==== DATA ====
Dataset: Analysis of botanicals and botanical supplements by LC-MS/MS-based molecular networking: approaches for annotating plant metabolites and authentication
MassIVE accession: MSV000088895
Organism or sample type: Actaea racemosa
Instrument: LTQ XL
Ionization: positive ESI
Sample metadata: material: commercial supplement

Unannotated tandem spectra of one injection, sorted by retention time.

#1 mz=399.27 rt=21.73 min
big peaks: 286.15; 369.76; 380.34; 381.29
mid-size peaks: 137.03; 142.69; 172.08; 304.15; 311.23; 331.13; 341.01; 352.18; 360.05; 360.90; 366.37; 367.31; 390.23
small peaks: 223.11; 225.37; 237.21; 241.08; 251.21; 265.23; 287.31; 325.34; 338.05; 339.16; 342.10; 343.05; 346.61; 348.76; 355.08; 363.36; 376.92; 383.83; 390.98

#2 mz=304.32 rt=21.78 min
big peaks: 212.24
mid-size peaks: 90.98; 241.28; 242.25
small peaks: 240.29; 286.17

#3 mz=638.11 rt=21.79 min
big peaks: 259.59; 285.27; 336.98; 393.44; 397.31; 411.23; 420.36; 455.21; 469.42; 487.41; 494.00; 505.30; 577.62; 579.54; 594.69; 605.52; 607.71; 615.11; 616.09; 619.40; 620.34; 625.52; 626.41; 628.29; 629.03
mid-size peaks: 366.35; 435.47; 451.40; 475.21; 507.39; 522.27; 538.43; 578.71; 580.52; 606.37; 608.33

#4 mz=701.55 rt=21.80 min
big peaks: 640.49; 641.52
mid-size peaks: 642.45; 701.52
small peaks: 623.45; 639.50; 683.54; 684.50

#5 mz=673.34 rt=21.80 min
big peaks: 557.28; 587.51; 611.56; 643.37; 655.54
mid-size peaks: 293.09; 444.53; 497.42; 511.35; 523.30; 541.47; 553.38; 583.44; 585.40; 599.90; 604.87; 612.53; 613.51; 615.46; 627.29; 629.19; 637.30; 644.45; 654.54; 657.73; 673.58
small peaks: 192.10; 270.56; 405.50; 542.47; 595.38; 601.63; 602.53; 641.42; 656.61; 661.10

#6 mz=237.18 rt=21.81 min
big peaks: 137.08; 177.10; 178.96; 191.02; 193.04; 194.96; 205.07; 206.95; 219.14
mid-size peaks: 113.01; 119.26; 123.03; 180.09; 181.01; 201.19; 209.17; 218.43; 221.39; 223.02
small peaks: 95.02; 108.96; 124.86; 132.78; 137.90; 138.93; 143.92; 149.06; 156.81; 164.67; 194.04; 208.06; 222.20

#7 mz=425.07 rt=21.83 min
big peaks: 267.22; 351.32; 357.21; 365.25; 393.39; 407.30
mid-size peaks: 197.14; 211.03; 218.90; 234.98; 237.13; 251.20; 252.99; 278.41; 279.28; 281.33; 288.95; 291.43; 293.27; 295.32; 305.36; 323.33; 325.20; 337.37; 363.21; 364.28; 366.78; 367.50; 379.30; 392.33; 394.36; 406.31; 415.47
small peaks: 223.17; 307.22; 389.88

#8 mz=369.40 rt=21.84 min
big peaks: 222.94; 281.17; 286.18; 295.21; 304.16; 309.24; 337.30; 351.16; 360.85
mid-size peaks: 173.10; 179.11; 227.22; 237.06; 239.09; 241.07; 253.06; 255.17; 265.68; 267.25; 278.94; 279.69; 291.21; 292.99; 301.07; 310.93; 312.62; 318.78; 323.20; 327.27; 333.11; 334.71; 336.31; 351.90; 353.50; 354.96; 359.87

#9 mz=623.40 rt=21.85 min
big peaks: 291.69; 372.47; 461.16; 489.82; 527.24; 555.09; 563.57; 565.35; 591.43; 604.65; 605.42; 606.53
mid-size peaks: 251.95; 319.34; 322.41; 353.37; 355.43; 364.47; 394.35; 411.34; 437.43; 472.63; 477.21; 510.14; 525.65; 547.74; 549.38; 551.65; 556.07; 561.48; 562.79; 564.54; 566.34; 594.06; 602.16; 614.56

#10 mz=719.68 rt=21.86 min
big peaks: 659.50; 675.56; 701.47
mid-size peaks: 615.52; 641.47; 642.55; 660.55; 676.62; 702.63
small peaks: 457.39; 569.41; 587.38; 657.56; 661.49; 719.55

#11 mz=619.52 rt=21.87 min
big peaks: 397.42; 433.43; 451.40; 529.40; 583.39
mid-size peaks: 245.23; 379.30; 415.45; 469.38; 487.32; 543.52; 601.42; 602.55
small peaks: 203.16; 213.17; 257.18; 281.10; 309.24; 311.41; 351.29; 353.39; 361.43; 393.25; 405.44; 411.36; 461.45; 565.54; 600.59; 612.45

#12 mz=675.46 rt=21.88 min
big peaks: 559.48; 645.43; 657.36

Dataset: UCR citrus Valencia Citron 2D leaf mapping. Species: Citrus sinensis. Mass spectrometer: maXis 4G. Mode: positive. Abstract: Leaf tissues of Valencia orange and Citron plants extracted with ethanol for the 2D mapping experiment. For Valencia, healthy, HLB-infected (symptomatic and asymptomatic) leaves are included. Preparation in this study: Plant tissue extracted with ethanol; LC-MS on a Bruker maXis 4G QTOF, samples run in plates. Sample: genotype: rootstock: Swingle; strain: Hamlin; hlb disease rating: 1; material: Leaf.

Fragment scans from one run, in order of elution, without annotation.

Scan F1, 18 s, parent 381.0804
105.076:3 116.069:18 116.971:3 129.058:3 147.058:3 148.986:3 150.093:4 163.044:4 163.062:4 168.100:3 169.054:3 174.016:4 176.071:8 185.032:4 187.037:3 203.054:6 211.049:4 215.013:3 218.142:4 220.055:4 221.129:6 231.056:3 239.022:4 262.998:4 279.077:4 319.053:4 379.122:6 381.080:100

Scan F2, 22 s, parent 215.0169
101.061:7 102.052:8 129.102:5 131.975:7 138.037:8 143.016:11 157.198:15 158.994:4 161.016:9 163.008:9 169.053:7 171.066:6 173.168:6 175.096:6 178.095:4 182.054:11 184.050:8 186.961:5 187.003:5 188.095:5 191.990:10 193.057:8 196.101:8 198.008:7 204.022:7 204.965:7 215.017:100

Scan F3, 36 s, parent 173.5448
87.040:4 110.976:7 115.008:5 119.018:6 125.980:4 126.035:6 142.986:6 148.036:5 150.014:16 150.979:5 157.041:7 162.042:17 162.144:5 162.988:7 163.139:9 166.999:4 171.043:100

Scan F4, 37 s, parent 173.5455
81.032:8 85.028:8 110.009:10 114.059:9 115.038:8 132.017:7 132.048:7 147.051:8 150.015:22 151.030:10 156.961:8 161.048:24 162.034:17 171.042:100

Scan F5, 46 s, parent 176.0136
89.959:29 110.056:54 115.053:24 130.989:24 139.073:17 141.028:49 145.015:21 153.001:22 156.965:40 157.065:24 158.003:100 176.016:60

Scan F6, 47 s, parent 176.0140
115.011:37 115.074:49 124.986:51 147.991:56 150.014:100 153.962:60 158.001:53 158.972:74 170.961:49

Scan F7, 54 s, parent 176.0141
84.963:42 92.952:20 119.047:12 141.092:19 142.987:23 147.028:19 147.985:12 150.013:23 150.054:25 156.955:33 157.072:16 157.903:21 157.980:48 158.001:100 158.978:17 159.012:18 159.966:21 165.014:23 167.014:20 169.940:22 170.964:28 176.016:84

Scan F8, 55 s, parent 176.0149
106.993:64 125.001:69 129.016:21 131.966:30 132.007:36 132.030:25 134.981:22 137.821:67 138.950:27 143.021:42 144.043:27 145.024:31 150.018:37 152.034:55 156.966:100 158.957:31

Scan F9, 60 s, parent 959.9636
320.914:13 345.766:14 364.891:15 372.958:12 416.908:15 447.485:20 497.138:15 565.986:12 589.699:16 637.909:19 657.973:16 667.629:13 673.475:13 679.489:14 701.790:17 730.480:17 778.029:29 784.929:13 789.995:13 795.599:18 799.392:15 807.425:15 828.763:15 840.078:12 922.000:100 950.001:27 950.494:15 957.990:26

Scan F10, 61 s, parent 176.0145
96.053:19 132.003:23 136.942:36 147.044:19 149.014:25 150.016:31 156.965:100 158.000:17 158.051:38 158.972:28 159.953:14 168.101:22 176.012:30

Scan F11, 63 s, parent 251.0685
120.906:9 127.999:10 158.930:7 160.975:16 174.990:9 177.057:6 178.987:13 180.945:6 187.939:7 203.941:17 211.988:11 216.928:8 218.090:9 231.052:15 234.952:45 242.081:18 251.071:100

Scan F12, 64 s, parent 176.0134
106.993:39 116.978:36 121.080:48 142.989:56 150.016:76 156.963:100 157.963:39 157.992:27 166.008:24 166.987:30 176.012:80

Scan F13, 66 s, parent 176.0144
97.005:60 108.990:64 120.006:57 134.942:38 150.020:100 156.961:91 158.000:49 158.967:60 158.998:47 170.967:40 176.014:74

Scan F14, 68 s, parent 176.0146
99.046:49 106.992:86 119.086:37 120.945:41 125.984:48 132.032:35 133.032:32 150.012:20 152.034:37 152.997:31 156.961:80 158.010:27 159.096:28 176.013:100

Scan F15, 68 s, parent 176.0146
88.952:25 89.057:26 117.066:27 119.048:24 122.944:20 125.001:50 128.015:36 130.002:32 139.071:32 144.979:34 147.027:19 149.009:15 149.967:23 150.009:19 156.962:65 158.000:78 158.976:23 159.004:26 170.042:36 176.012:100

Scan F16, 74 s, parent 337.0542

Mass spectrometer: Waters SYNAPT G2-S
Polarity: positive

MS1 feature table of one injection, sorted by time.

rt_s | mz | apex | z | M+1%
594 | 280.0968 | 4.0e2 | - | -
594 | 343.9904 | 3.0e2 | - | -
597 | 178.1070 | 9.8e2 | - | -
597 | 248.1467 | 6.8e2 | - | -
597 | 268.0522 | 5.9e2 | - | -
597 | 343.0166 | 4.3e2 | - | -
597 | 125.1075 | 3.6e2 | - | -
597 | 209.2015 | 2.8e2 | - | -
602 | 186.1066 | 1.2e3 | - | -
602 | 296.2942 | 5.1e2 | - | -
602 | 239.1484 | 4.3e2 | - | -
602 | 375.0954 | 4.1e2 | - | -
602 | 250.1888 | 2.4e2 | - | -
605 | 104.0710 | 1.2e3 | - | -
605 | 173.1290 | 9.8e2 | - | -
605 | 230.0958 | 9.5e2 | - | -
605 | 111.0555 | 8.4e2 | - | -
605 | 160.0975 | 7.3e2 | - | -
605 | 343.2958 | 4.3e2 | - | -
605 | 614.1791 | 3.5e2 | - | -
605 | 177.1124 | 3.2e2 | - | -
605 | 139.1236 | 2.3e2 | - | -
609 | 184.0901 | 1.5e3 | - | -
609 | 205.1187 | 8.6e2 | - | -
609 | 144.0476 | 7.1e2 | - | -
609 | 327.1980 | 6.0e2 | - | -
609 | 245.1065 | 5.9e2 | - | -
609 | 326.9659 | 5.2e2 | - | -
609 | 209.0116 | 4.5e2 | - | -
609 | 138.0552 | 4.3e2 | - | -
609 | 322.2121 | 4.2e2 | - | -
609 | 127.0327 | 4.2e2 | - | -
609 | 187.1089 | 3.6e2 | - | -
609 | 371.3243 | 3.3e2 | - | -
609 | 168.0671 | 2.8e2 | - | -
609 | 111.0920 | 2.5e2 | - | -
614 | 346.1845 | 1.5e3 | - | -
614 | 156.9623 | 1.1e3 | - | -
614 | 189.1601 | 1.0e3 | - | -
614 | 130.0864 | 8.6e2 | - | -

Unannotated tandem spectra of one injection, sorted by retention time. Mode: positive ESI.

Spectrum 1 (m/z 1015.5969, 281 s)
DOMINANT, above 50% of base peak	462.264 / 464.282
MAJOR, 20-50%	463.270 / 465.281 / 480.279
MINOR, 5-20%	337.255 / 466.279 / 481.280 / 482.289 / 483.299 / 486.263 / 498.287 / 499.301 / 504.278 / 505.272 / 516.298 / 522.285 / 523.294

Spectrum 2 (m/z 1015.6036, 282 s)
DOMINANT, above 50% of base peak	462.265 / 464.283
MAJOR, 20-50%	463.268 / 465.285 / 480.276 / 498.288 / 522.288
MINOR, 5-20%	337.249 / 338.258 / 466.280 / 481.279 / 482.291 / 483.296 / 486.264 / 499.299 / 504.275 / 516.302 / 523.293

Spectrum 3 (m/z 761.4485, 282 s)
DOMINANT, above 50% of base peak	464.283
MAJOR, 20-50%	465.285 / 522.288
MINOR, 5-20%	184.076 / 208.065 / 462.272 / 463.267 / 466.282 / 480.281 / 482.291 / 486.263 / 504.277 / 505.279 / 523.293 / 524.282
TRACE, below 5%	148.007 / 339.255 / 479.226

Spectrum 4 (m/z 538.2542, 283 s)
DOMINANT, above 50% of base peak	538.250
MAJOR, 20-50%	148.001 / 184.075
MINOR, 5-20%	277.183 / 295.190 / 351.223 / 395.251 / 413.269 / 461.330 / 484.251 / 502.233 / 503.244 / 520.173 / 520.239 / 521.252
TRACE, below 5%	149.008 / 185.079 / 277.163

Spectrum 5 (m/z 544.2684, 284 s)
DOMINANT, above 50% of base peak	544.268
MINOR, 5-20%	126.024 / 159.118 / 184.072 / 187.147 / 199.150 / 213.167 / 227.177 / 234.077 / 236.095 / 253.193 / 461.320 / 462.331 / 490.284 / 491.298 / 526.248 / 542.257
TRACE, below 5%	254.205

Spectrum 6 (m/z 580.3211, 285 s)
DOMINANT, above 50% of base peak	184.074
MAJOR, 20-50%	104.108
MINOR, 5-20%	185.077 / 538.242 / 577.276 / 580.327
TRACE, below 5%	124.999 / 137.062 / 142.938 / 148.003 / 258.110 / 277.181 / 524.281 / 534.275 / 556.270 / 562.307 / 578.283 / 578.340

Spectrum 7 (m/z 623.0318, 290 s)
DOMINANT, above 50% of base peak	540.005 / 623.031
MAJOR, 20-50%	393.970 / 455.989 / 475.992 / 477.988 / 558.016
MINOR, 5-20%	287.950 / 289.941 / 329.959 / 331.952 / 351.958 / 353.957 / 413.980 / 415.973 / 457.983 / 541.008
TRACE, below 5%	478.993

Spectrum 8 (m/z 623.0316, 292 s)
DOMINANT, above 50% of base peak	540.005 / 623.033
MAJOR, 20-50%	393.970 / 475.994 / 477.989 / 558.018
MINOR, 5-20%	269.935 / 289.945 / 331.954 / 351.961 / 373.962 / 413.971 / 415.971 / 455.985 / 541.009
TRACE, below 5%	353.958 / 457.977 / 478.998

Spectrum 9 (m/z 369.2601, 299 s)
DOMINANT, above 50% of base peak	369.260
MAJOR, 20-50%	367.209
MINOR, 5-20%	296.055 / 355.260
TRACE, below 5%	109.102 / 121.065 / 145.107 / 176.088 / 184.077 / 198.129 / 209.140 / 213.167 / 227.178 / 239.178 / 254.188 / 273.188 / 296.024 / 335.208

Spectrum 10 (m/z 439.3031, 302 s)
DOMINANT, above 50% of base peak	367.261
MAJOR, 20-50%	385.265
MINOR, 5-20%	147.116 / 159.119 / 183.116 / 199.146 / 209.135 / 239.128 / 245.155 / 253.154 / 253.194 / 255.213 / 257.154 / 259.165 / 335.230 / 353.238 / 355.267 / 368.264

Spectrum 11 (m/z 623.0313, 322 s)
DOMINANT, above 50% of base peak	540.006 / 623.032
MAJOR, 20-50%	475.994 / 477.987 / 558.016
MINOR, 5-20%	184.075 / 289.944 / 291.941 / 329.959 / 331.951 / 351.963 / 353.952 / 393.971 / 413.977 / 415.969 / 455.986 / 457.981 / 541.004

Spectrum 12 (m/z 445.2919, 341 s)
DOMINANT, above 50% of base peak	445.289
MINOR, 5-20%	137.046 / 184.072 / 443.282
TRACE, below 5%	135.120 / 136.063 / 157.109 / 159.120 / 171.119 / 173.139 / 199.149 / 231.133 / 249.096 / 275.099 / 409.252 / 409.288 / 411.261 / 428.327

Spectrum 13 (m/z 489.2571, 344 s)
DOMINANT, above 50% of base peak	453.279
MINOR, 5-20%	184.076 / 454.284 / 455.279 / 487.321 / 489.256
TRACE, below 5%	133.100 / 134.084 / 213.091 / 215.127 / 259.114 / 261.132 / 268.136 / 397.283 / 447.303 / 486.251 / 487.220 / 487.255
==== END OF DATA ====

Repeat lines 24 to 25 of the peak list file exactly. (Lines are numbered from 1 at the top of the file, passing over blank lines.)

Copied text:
big peaks: 557.28; 587.51; 611.56; 643.37; 655.54
mid-size peaks: 293.09; 444.53; 497.42; 511.35; 523.30; 541.47; 553.38; 583.44; 585.40; 599.90; 604.87; 612.53; 613.51; 615.46; 627.29; 629.19; 637.30; 644.45; 654.54; 657.73; 673.58